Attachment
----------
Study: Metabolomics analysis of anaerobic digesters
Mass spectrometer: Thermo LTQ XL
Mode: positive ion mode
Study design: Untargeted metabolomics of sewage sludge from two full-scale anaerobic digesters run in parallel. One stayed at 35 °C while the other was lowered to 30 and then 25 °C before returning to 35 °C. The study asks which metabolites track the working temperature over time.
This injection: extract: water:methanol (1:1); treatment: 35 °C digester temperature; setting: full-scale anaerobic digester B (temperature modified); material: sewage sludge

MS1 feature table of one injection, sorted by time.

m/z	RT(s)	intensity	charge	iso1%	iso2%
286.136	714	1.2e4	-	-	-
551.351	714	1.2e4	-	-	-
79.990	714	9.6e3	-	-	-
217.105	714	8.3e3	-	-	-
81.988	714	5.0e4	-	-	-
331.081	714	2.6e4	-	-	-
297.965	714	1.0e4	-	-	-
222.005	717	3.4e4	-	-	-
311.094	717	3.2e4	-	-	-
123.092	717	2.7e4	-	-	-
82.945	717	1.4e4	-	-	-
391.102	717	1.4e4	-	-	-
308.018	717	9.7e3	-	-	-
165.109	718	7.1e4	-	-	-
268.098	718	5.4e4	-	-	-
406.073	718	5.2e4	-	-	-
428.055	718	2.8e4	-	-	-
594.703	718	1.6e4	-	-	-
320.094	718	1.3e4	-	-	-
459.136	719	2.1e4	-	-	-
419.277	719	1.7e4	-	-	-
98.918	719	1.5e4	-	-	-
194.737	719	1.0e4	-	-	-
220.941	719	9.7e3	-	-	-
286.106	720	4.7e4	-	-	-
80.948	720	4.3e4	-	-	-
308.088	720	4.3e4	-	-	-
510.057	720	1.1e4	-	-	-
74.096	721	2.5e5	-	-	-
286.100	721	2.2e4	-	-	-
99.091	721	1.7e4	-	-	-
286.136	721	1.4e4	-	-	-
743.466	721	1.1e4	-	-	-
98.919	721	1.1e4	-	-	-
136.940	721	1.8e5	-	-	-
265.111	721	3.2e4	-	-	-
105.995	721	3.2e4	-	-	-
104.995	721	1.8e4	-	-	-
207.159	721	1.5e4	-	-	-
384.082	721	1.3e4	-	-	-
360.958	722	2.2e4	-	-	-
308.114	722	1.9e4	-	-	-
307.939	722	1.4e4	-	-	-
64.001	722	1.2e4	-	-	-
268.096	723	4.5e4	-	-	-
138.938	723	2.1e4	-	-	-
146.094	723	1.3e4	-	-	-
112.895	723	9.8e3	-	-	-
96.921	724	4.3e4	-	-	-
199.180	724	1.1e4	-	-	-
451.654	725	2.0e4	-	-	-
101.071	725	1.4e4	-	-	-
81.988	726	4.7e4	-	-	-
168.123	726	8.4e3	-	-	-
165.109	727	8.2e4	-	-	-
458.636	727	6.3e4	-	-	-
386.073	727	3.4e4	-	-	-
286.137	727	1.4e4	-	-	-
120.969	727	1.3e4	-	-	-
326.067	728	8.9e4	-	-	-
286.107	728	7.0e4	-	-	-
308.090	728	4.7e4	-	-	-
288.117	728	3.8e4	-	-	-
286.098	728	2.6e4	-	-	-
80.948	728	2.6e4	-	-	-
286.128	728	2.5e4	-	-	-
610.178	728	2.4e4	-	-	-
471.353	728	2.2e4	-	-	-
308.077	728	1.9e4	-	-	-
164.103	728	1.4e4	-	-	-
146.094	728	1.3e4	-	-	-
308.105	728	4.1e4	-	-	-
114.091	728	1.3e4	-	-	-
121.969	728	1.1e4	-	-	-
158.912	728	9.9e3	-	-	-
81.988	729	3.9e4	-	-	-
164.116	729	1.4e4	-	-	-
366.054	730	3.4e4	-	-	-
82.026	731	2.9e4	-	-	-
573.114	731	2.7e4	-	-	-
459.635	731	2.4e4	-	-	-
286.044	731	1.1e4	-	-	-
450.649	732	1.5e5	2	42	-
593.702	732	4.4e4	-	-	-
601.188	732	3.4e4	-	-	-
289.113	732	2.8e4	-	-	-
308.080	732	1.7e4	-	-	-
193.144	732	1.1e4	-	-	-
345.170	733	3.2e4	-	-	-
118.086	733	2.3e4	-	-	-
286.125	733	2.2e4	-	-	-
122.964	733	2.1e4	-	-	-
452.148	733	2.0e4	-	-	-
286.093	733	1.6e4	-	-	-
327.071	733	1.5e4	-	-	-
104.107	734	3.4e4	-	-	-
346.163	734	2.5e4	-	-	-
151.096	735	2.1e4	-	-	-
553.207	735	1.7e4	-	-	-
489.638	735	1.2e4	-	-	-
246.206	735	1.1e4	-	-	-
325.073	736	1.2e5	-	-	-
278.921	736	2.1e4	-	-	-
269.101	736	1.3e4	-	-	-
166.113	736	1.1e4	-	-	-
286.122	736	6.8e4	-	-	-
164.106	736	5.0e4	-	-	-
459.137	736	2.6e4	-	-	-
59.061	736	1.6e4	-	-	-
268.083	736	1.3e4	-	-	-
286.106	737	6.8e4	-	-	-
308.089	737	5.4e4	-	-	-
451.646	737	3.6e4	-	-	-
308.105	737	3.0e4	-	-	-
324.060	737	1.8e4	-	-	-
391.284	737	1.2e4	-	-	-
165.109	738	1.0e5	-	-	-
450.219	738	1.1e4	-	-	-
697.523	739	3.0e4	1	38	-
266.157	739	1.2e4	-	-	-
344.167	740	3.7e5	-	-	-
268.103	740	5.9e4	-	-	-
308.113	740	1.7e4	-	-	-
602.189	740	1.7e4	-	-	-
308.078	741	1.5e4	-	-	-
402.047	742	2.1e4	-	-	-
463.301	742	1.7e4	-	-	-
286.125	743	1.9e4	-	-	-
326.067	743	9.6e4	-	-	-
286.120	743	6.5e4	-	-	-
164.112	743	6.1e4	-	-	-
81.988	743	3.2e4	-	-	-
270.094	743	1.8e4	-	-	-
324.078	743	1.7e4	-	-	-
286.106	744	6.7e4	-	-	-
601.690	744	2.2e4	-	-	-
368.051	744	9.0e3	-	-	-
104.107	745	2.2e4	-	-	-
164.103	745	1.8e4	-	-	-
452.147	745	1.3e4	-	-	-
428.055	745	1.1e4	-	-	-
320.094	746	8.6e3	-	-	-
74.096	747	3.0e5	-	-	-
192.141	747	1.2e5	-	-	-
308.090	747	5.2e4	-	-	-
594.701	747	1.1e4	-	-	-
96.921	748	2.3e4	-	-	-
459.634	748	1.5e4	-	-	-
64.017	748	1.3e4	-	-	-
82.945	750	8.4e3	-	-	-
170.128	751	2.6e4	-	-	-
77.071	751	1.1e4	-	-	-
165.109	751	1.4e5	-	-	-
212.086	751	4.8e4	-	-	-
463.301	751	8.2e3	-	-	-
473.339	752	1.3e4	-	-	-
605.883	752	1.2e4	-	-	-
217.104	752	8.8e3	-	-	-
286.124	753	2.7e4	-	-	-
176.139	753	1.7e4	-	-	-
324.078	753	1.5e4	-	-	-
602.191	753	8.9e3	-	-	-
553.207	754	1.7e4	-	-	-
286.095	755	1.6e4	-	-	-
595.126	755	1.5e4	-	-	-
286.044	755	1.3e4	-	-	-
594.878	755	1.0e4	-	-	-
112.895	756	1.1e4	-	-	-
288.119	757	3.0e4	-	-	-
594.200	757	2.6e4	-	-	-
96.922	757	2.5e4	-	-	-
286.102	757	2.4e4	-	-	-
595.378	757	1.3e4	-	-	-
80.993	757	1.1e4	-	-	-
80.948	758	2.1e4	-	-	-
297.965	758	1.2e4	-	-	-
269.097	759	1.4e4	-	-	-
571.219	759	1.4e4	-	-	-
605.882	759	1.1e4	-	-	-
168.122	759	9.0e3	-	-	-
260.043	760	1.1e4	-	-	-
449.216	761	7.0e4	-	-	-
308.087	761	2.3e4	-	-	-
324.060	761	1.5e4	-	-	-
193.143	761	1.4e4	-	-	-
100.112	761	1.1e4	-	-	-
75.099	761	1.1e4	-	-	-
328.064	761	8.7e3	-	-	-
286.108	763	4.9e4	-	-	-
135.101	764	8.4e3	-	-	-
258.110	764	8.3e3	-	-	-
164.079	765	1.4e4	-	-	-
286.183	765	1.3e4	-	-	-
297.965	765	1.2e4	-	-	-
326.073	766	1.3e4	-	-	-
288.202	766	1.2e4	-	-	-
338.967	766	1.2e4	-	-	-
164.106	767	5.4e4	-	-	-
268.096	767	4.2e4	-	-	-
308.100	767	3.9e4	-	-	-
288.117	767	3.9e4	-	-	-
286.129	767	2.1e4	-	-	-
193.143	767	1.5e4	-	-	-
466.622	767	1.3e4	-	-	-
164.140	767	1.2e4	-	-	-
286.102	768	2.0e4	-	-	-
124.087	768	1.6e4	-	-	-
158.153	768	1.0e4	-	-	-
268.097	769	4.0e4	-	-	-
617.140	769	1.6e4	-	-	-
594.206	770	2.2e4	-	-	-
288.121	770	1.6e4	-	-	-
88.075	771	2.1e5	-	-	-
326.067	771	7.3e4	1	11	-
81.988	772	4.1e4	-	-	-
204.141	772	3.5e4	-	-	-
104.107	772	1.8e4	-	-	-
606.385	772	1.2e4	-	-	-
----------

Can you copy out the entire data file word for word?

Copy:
Study: Metabolomics analysis of anaerobic digesters
Mass spectrometer: Thermo LTQ XL
Mode: positive ion mode
Study design: Untargeted metabolomics of sewage sludge from two full-scale anaerobic digesters run in parallel. One stayed at 35 °C while the other was lowered to 30 and then 25 °C before returning to 35 °C. The study asks which metabolites track the working temperature over time.
This injection: extract: water:methanol (1:1); treatment: 35 °C digester temperature; setting: full-scale anaerobic digester B (temperature modified); material: sewage sludge

MS1 feature table of one injection, sorted by time.

m/z	RT(s)	intensity	charge	iso1%	iso2%
286.136	714	1.2e4	-	-	-
551.351	714	1.2e4	-	-	-
79.990	714	9.6e3	-	-	-
217.105	714	8.3e3	-	-	-
81.988	714	5.0e4	-	-	-
331.081	714	2.6e4	-	-	-
297.965	714	1.0e4	-	-	-
222.005	717	3.4e4	-	-	-
311.094	717	3.2e4	-	-	-
123.092	717	2.7e4	-	-	-
82.945	717	1.4e4	-	-	-
391.102	717	1.4e4	-	-	-
308.018	717	9.7e3	-	-	-
165.109	718	7.1e4	-	-	-
268.098	718	5.4e4	-	-	-
406.073	718	5.2e4	-	-	-
428.055	718	2.8e4	-	-	-
594.703	718	1.6e4	-	-	-
320.094	718	1.3e4	-	-	-
459.136	719	2.1e4	-	-	-
419.277	719	1.7e4	-	-	-
98.918	719	1.5e4	-	-	-
194.737	719	1.0e4	-	-	-
220.941	719	9.7e3	-	-	-
286.106	720	4.7e4	-	-	-
80.948	720	4.3e4	-	-	-
308.088	720	4.3e4	-	-	-
510.057	720	1.1e4	-	-	-
74.096	721	2.5e5	-	-	-
286.100	721	2.2e4	-	-	-
99.091	721	1.7e4	-	-	-
286.136	721	1.4e4	-	-	-
743.466	721	1.1e4	-	-	-
98.919	721	1.1e4	-	-	-
136.940	721	1.8e5	-	-	-
265.111	721	3.2e4	-	-	-
105.995	721	3.2e4	-	-	-
104.995	721	1.8e4	-	-	-
207.159	721	1.5e4	-	-	-
384.082	721	1.3e4	-	-	-
360.958	722	2.2e4	-	-	-
308.114	722	1.9e4	-	-	-
307.939	722	1.4e4	-	-	-
64.001	722	1.2e4	-	-	-
268.096	723	4.5e4	-	-	-
138.938	723	2.1e4	-	-	-
146.094	723	1.3e4	-	-	-
112.895	723	9.8e3	-	-	-
96.921	724	4.3e4	-	-	-
199.180	724	1.1e4	-	-	-
451.654	725	2.0e4	-	-	-
101.071	725	1.4e4	-	-	-
81.988	726	4.7e4	-	-	-
168.123	726	8.4e3	-	-	-
165.109	727	8.2e4	-	-	-
458.636	727	6.3e4	-	-	-
386.073	727	3.4e4	-	-	-
286.137	727	1.4e4	-	-	-
120.969	727	1.3e4	-	-	-
326.067	728	8.9e4	-	-	-
286.107	728	7.0e4	-	-	-
308.090	728	4.7e4	-	-	-
288.117	728	3.8e4	-	-	-
286.098	728	2.6e4	-	-	-
80.948	728	2.6e4	-	-	-
286.128	728	2.5e4	-	-	-
610.178	728	2.4e4	-	-	-
471.353	728	2.2e4	-	-	-
308.077	728	1.9e4	-	-	-
164.103	728	1.4e4	-	-	-
146.094	728	1.3e4	-	-	-
308.105	728	4.1e4	-	-	-
114.091	728	1.3e4	-	-	-
121.969	728	1.1e4	-	-	-
158.912	728	9.9e3	-	-	-
81.988	729	3.9e4	-	-	-
164.116	729	1.4e4	-	-	-
366.054	730	3.4e4	-	-	-
82.026	731	2.9e4	-	-	-
573.114	731	2.7e4	-	-	-
459.635	731	2.4e4	-	-	-
286.044	731	1.1e4	-	-	-
450.649	732	1.5e5	2	42	-
593.702	732	4.4e4	-	-	-
601.188	732	3.4e4	-	-	-
289.113	732	2.8e4	-	-	-
308.080	732	1.7e4	-	-	-
193.144	732	1.1e4	-	-	-
345.170	733	3.2e4	-	-	-
118.086	733	2.3e4	-	-	-
286.125	733	2.2e4	-	-	-
122.964	733	2.1e4	-	-	-
452.148	733	2.0e4	-	-	-
286.093	733	1.6e4	-	-	-
327.071	733	1.5e4	-	-	-
104.107	734	3.4e4	-	-	-
346.163	734	2.5e4	-	-	-
151.096	735	2.1e4	-	-	-
553.207	735	1.7e4	-	-	-
489.638	735	1.2e4	-	-	-
246.206	735	1.1e4	-	-	-
325.073	736	1.2e5	-	-	-
278.921	736	2.1e4	-	-	-
269.101	736	1.3e4	-	-	-
166.113	736	1.1e4	-	-	-
286.122	736	6.8e4	-	-	-
164.106	736	5.0e4	-	-	-
459.137	736	2.6e4	-	-	-
59.061	736	1.6e4	-	-	-
268.083	736	1.3e4	-	-	-
286.106	737	6.8e4	-	-	-
308.089	737	5.4e4	-	-	-
451.646	737	3.6e4	-	-	-
308.105	737	3.0e4	-	-	-
324.060	737	1.8e4	-	-	-
391.284	737	1.2e4	-	-	-
165.109	738	1.0e5	-	-	-
450.219	738	1.1e4	-	-	-
697.523	739	3.0e4	1	38	-
266.157	739	1.2e4	-	-	-
344.167	740	3.7e5	-	-	-
268.103	740	5.9e4	-	-	-
308.113	740	1.7e4	-	-	-
602.189	740	1.7e4	-	-	-
308.078	741	1.5e4	-	-	-
402.047	742	2.1e4	-	-	-
463.301	742	1.7e4	-	-	-
286.125	743	1.9e4	-	-	-
326.067	743	9.6e4	-	-	-
286.120	743	6.5e4	-	-	-
164.112	743	6.1e4	-	-	-
81.988	743	3.2e4	-	-	-
270.094	743	1.8e4	-	-	-
324.078	743	1.7e4	-	-	-
286.106	744	6.7e4	-	-	-
601.690	744	2.2e4	-	-	-
368.051	744	9.0e3	-	-	-
104.107	745	2.2e4	-	-	-
164.103	745	1.8e4	-	-	-
452.147	745	1.3e4	-	-	-
428.055	745	1.1e4	-	-	-
320.094	746	8.6e3	-	-	-
74.096	747	3.0e5	-	-	-
192.141	747	1.2e5	-	-	-
308.090	747	5.2e4	-	-	-
594.701	747	1.1e4	-	-	-
96.921	748	2.3e4	-	-	-
459.634	748	1.5e4	-	-	-
64.017	748	1.3e4	-	-	-
82.945	750	8.4e3	-	-	-
170.128	751	2.6e4	-	-	-
77.071	751	1.1e4	-	-	-
165.109	751	1.4e5	-	-	-
212.086	751	4.8e4	-	-	-
463.301	751	8.2e3	-	-	-
473.339	752	1.3e4	-	-	-
605.883	752	1.2e4	-	-	-
217.104	752	8.8e3	-	-	-
286.124	753	2.7e4	-	-	-
176.139	753	1.7e4	-	-	-
324.078	753	1.5e4	-	-	-
602.191	753	8.9e3	-	-	-
553.207	754	1.7e4	-	-	-
286.095	755	1.6e4	-	-	-
595.126	755	1.5e4	-	-	-
286.044	755	1.3e4	-	-	-
594.878	755	1.0e4	-	-	-
112.895	756	1.1e4	-	-	-
288.119	757	3.0e4	-	-	-
594.200	757	2.6e4	-	-	-
96.922	757	2.5e4	-	-	-
286.102	757	2.4e4	-	-	-
595.378	757	1.3e4	-	-	-
80.993	757	1.1e4	-	-	-
80.948	758	2.1e4	-	-	-
297.965	758	1.2e4	-	-	-
269.097	759	1.4e4	-	-	-
571.219	759	1.4e4	-	-	-
605.882	759	1.1e4	-	-	-
168.122	759	9.0e3	-	-	-
260.043	760	1.1e4	-	-	-
449.216	761	7.0e4	-	-	-
308.087	761	2.3e4	-	-	-
324.060	761	1.5e4	-	-	-
193.143	761	1.4e4	-	-	-
100.112	761	1.1e4	-	-	-
75.099	761	1.1e4	-	-	-
328.064	761	8.7e3	-	-	-
286.108	763	4.9e4	-	-	-
135.101	764	8.4e3	-	-	-
258.110	764	8.3e3	-	-	-
164.079	765	1.4e4	-	-	-
286.183	765	1.3e4	-	-	-
297.965	765	1.2e4	-	-	-
326.073	766	1.3e4	-	-	-
288.202	766	1.2e4	-	-	-
338.967	766	1.2e4	-	-	-
164.106	767	5.4e4	-	-	-
268.096	767	4.2e4	-	-	-
308.100	767	3.9e4	-	-	-
288.117	767	3.9e4	-	-	-
286.129	767	2.1e4	-	-	-
193.143	767	1.5e4	-	-	-
466.622	767	1.3e4	-	-	-
164.140	767	1.2e4	-	-	-
286.102	768	2.0e4	-	-	-
124.087	768	1.6e4	-	-	-
158.153	768	1.0e4	-	-	-
268.097	769	4.0e4	-	-	-
617.140	769	1.6e4	-	-	-
594.206	770	2.2e4	-	-	-
288.121	770	1.6e4	-	-	-
88.075	771	2.1e5	-	-	-
326.067	771	7.3e4	1	11	-
81.988	772	4.1e4	-	-	-
204.141	772	3.5e4	-	-	-
104.107	772	1.8e4	-	-	-
606.385	772	1.2e4	-	-	-